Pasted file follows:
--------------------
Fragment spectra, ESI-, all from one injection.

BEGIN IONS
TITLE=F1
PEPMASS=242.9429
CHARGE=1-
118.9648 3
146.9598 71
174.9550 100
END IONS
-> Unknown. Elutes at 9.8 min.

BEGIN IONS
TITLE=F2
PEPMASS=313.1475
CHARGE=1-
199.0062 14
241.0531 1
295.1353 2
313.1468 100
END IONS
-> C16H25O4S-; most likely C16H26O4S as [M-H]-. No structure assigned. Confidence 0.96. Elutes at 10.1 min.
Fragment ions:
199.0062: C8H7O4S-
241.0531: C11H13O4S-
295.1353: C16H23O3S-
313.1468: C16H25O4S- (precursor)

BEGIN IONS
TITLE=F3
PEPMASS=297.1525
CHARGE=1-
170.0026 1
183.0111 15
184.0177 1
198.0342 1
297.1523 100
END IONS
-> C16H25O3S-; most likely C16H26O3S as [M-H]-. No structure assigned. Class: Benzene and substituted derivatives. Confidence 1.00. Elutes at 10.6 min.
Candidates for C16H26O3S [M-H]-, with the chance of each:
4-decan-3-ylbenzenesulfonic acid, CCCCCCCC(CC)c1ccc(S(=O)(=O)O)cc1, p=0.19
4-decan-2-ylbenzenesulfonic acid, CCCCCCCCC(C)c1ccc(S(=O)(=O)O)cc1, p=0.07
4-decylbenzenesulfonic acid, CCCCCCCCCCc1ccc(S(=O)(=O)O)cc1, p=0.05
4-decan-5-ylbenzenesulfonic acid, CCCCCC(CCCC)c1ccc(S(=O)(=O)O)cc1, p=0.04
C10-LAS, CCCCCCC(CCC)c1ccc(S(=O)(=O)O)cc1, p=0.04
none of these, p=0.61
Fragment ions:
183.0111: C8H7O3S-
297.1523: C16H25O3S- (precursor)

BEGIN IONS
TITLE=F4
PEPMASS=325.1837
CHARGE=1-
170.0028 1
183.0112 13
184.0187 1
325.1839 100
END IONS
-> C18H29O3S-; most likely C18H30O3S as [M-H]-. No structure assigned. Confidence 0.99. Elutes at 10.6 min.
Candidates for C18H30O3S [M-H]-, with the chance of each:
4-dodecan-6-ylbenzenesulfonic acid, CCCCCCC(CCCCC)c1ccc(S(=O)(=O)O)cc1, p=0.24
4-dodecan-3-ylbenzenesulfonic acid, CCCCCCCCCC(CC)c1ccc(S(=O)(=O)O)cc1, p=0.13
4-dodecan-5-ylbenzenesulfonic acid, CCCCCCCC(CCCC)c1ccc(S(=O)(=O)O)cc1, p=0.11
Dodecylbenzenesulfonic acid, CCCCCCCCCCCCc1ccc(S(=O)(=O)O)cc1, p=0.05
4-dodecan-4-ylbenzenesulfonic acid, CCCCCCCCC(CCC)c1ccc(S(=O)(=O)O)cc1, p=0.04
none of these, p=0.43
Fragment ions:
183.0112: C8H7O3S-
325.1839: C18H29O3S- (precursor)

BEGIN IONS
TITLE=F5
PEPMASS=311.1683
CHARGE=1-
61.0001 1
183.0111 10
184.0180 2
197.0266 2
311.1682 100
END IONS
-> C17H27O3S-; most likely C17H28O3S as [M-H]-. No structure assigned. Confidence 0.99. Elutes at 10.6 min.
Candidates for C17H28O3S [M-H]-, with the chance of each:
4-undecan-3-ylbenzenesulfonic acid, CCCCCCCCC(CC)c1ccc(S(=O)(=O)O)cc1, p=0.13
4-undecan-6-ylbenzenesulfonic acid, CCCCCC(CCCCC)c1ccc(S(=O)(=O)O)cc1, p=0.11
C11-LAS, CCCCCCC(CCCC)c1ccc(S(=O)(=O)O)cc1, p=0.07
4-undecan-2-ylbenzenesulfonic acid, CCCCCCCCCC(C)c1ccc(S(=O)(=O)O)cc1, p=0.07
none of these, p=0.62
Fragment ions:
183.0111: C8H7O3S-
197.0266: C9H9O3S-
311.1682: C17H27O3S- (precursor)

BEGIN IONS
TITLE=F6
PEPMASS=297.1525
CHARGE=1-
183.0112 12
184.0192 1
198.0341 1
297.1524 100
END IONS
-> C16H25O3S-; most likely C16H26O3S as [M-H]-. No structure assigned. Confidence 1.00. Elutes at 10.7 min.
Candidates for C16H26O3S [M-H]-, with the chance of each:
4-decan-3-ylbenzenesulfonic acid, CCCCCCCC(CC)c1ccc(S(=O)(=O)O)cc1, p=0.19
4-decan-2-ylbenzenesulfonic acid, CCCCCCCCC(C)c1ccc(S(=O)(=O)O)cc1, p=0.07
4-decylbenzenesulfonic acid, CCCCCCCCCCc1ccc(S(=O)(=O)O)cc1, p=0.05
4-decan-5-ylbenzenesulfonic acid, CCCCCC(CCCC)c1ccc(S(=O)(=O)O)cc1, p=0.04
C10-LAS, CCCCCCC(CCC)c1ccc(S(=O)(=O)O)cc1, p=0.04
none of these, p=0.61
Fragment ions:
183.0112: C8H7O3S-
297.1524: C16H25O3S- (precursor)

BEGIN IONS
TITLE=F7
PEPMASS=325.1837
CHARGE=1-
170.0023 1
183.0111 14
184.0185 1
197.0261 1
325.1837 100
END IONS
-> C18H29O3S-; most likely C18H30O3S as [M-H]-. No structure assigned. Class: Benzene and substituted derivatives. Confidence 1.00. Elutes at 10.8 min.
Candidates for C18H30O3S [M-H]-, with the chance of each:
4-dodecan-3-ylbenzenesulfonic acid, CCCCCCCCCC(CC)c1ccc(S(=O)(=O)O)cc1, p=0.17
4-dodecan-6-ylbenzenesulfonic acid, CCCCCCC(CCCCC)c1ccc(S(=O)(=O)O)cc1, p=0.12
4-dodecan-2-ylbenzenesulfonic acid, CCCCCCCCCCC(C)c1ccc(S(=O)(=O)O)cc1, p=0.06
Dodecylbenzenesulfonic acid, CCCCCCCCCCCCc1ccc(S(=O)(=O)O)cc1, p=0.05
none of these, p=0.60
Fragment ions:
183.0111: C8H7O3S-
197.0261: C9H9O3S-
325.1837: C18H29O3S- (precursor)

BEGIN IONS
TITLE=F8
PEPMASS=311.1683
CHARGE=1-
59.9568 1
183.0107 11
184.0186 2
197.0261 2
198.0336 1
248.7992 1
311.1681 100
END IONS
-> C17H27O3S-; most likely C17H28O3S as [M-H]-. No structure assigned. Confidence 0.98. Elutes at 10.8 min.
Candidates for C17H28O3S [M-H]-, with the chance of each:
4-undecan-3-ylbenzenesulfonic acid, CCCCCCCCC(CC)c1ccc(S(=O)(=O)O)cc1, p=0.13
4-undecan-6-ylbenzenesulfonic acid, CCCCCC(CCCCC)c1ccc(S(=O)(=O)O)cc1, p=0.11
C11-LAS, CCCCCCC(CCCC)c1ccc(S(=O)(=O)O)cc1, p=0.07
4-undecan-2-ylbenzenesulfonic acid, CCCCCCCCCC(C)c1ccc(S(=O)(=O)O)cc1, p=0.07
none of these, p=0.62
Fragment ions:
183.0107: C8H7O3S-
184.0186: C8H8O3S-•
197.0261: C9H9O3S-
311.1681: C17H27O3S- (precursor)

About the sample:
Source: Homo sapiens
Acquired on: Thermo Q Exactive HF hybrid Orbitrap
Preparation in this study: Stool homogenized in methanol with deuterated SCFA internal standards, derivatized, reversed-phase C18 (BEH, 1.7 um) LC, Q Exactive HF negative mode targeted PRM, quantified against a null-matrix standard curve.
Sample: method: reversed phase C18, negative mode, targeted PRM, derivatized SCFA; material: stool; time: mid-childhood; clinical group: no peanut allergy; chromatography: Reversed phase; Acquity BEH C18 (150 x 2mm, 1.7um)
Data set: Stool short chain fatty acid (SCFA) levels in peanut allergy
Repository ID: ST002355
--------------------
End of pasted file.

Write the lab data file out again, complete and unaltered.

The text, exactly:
Fragment spectra, ESI-, all from one injection.

BEGIN IONS
TITLE=F1
PEPMASS=242.9429
CHARGE=1-
118.9648 3
146.9598 71
174.9550 100
END IONS
-> Unknown. Elutes at 9.8 min.

BEGIN IONS
TITLE=F2
PEPMASS=313.1475
CHARGE=1-
199.0062 14
241.0531 1
295.1353 2
313.1468 100
END IONS
-> C16H25O4S-; most likely C16H26O4S as [M-H]-. No structure assigned. Confidence 0.96. Elutes at 10.1 min.
Fragment ions:
199.0062: C8H7O4S-
241.0531: C11H13O4S-
295.1353: C16H23O3S-
313.1468: C16H25O4S- (precursor)

BEGIN IONS
TITLE=F3
PEPMASS=297.1525
CHARGE=1-
170.0026 1
183.0111 15
184.0177 1
198.0342 1
297.1523 100
END IONS
-> C16H25O3S-; most likely C16H26O3S as [M-H]-. No structure assigned. Class: Benzene and substituted derivatives. Confidence 1.00. Elutes at 10.6 min.
Candidates for C16H26O3S [M-H]-, with the chance of each:
4-decan-3-ylbenzenesulfonic acid, CCCCCCCC(CC)c1ccc(S(=O)(=O)O)cc1, p=0.19
4-decan-2-ylbenzenesulfonic acid, CCCCCCCCC(C)c1ccc(S(=O)(=O)O)cc1, p=0.07
4-decylbenzenesulfonic acid, CCCCCCCCCCc1ccc(S(=O)(=O)O)cc1, p=0.05
4-decan-5-ylbenzenesulfonic acid, CCCCCC(CCCC)c1ccc(S(=O)(=O)O)cc1, p=0.04
C10-LAS, CCCCCCC(CCC)c1ccc(S(=O)(=O)O)cc1, p=0.04
none of these, p=0.61
Fragment ions:
183.0111: C8H7O3S-
297.1523: C16H25O3S- (precursor)

BEGIN IONS
TITLE=F4
PEPMASS=325.1837
CHARGE=1-
170.0028 1
183.0112 13
184.0187 1
325.1839 100
END IONS
-> C18H29O3S-; most likely C18H30O3S as [M-H]-. No structure assigned. Confidence 0.99. Elutes at 10.6 min.
Candidates for C18H30O3S [M-H]-, with the chance of each:
4-dodecan-6-ylbenzenesulfonic acid, CCCCCCC(CCCCC)c1ccc(S(=O)(=O)O)cc1, p=0.24
4-dodecan-3-ylbenzenesulfonic acid, CCCCCCCCCC(CC)c1ccc(S(=O)(=O)O)cc1, p=0.13
4-dodecan-5-ylbenzenesulfonic acid, CCCCCCCC(CCCC)c1ccc(S(=O)(=O)O)cc1, p=0.11
Dodecylbenzenesulfonic acid, CCCCCCCCCCCCc1ccc(S(=O)(=O)O)cc1, p=0.05
4-dodecan-4-ylbenzenesulfonic acid, CCCCCCCCC(CCC)c1ccc(S(=O)(=O)O)cc1, p=0.04
none of these, p=0.43
Fragment ions:
183.0112: C8H7O3S-
325.1839: C18H29O3S- (precursor)

BEGIN IONS
TITLE=F5
PEPMASS=311.1683
CHARGE=1-
61.0001 1
183.0111 10
184.0180 2
197.0266 2
311.1682 100
END IONS
-> C17H27O3S-; most likely C17H28O3S as [M-H]-. No structure assigned. Confidence 0.99. Elutes at 10.6 min.
Candidates for C17H28O3S [M-H]-, with the chance of each:
4-undecan-3-ylbenzenesulfonic acid, CCCCCCCCC(CC)c1ccc(S(=O)(=O)O)cc1, p=0.13
4-undecan-6-ylbenzenesulfonic acid, CCCCCC(CCCCC)c1ccc(S(=O)(=O)O)cc1, p=0.11
C11-LAS, CCCCCCC(CCCC)c1ccc(S(=O)(=O)O)cc1, p=0.07
4-undecan-2-ylbenzenesulfonic acid, CCCCCCCCCC(C)c1ccc(S(=O)(=O)O)cc1, p=0.07
none of these, p=0.62
Fragment ions:
183.0111: C8H7O3S-
197.0266: C9H9O3S-
311.1682: C17H27O3S- (precursor)

BEGIN IONS
TITLE=F6
PEPMASS=297.1525
CHARGE=1-
183.0112 12
184.0192 1
198.0341 1
297.1524 100
END IONS
-> C16H25O3S-; most likely C16H26O3S as [M-H]-. No structure assigned. Confidence 1.00. Elutes at 10.7 min.
Candidates for C16H26O3S [M-H]-, with the chance of each:
4-decan-3-ylbenzenesulfonic acid, CCCCCCCC(CC)c1ccc(S(=O)(=O)O)cc1, p=0.19
4-decan-2-ylbenzenesulfonic acid, CCCCCCCCC(C)c1ccc(S(=O)(=O)O)cc1, p=0.07
4-decylbenzenesulfonic acid, CCCCCCCCCCc1ccc(S(=O)(=O)O)cc1, p=0.05
4-decan-5-ylbenzenesulfonic acid, CCCCCC(CCCC)c1ccc(S(=O)(=O)O)cc1, p=0.04
C10-LAS, CCCCCCC(CCC)c1ccc(S(=O)(=O)O)cc1, p=0.04
none of these, p=0.61
Fragment ions:
183.0112: C8H7O3S-
297.1524: C16H25O3S- (precursor)

BEGIN IONS
TITLE=F7
PEPMASS=325.1837
CHARGE=1-
170.0023 1
183.0111 14
184.0185 1
197.0261 1
325.1837 100
END IONS
-> C18H29O3S-; most likely C18H30O3S as [M-H]-. No structure assigned. Class: Benzene and substituted derivatives. Confidence 1.00. Elutes at 10.8 min.
Candidates for C18H30O3S [M-H]-, with the chance of each:
4-dodecan-3-ylbenzenesulfonic acid, CCCCCCCCCC(CC)c1ccc(S(=O)(=O)O)cc1, p=0.17
4-dodecan-6-ylbenzenesulfonic acid, CCCCCCC(CCCCC)c1ccc(S(=O)(=O)O)cc1, p=0.12
4-dodecan-2-ylbenzenesulfonic acid, CCCCCCCCCCC(C)c1ccc(S(=O)(=O)O)cc1, p=0.06
Dodecylbenzenesulfonic acid, CCCCCCCCCCCCc1ccc(S(=O)(=O)O)cc1, p=0.05
none of these, p=0.60
Fragment ions:
183.0111: C8H7O3S-
197.0261: C9H9O3S-
325.1837: C18H29O3S- (precursor)

BEGIN IONS
TITLE=F8
PEPMASS=311.1683
CHARGE=1-
59.9568 1
183.0107 11
184.0186 2
197.0261 2
198.0336 1
248.7992 1
311.1681 100
END IONS
-> C17H27O3S-; most likely C17H28O3S as [M-H]-. No structure assigned. Confidence 0.98. Elutes at 10.8 min.
Candidates for C17H28O3S [M-H]-, with the chance of each:
4-undecan-3-ylbenzenesulfonic acid, CCCCCCCCC(CC)c1ccc(S(=O)(=O)O)cc1, p=0.13
4-undecan-6-ylbenzenesulfonic acid, CCCCCC(CCCCC)c1ccc(S(=O)(=O)O)cc1, p=0.11
C11-LAS, CCCCCCC(CCCC)c1ccc(S(=O)(=O)O)cc1, p=0.07
4-undecan-2-ylbenzenesulfonic acid, CCCCCCCCCC(C)c1ccc(S(=O)(=O)O)cc1, p=0.07
none of these, p=0.62
Fragment ions:
183.0107: C8H7O3S-
184.0186: C8H8O3S-•
197.0261: C9H9O3S-
311.1681: C17H27O3S- (precursor)

About the sample:
Source: Homo sapiens
Acquired on: Thermo Q Exactive HF hybrid Orbitrap
Preparation in this study: Stool homogenized in methanol with deuterated SCFA internal standards, derivatized, reversed-phase C18 (BEH, 1.7 um) LC, Q Exactive HF negative mode targeted PRM, quantified against a null-matrix standard curve.
Sample: method: reversed phase C18, negative mode, targeted PRM, derivatized SCFA; material: stool; time: mid-childhood; clinical group: no peanut allergy; chromatography: Reversed phase; Acquity BEH C18 (150 x 2mm, 1.7um)
Data set: Stool short chain fatty acid (SCFA) levels in peanut allergy
Repository ID: ST002355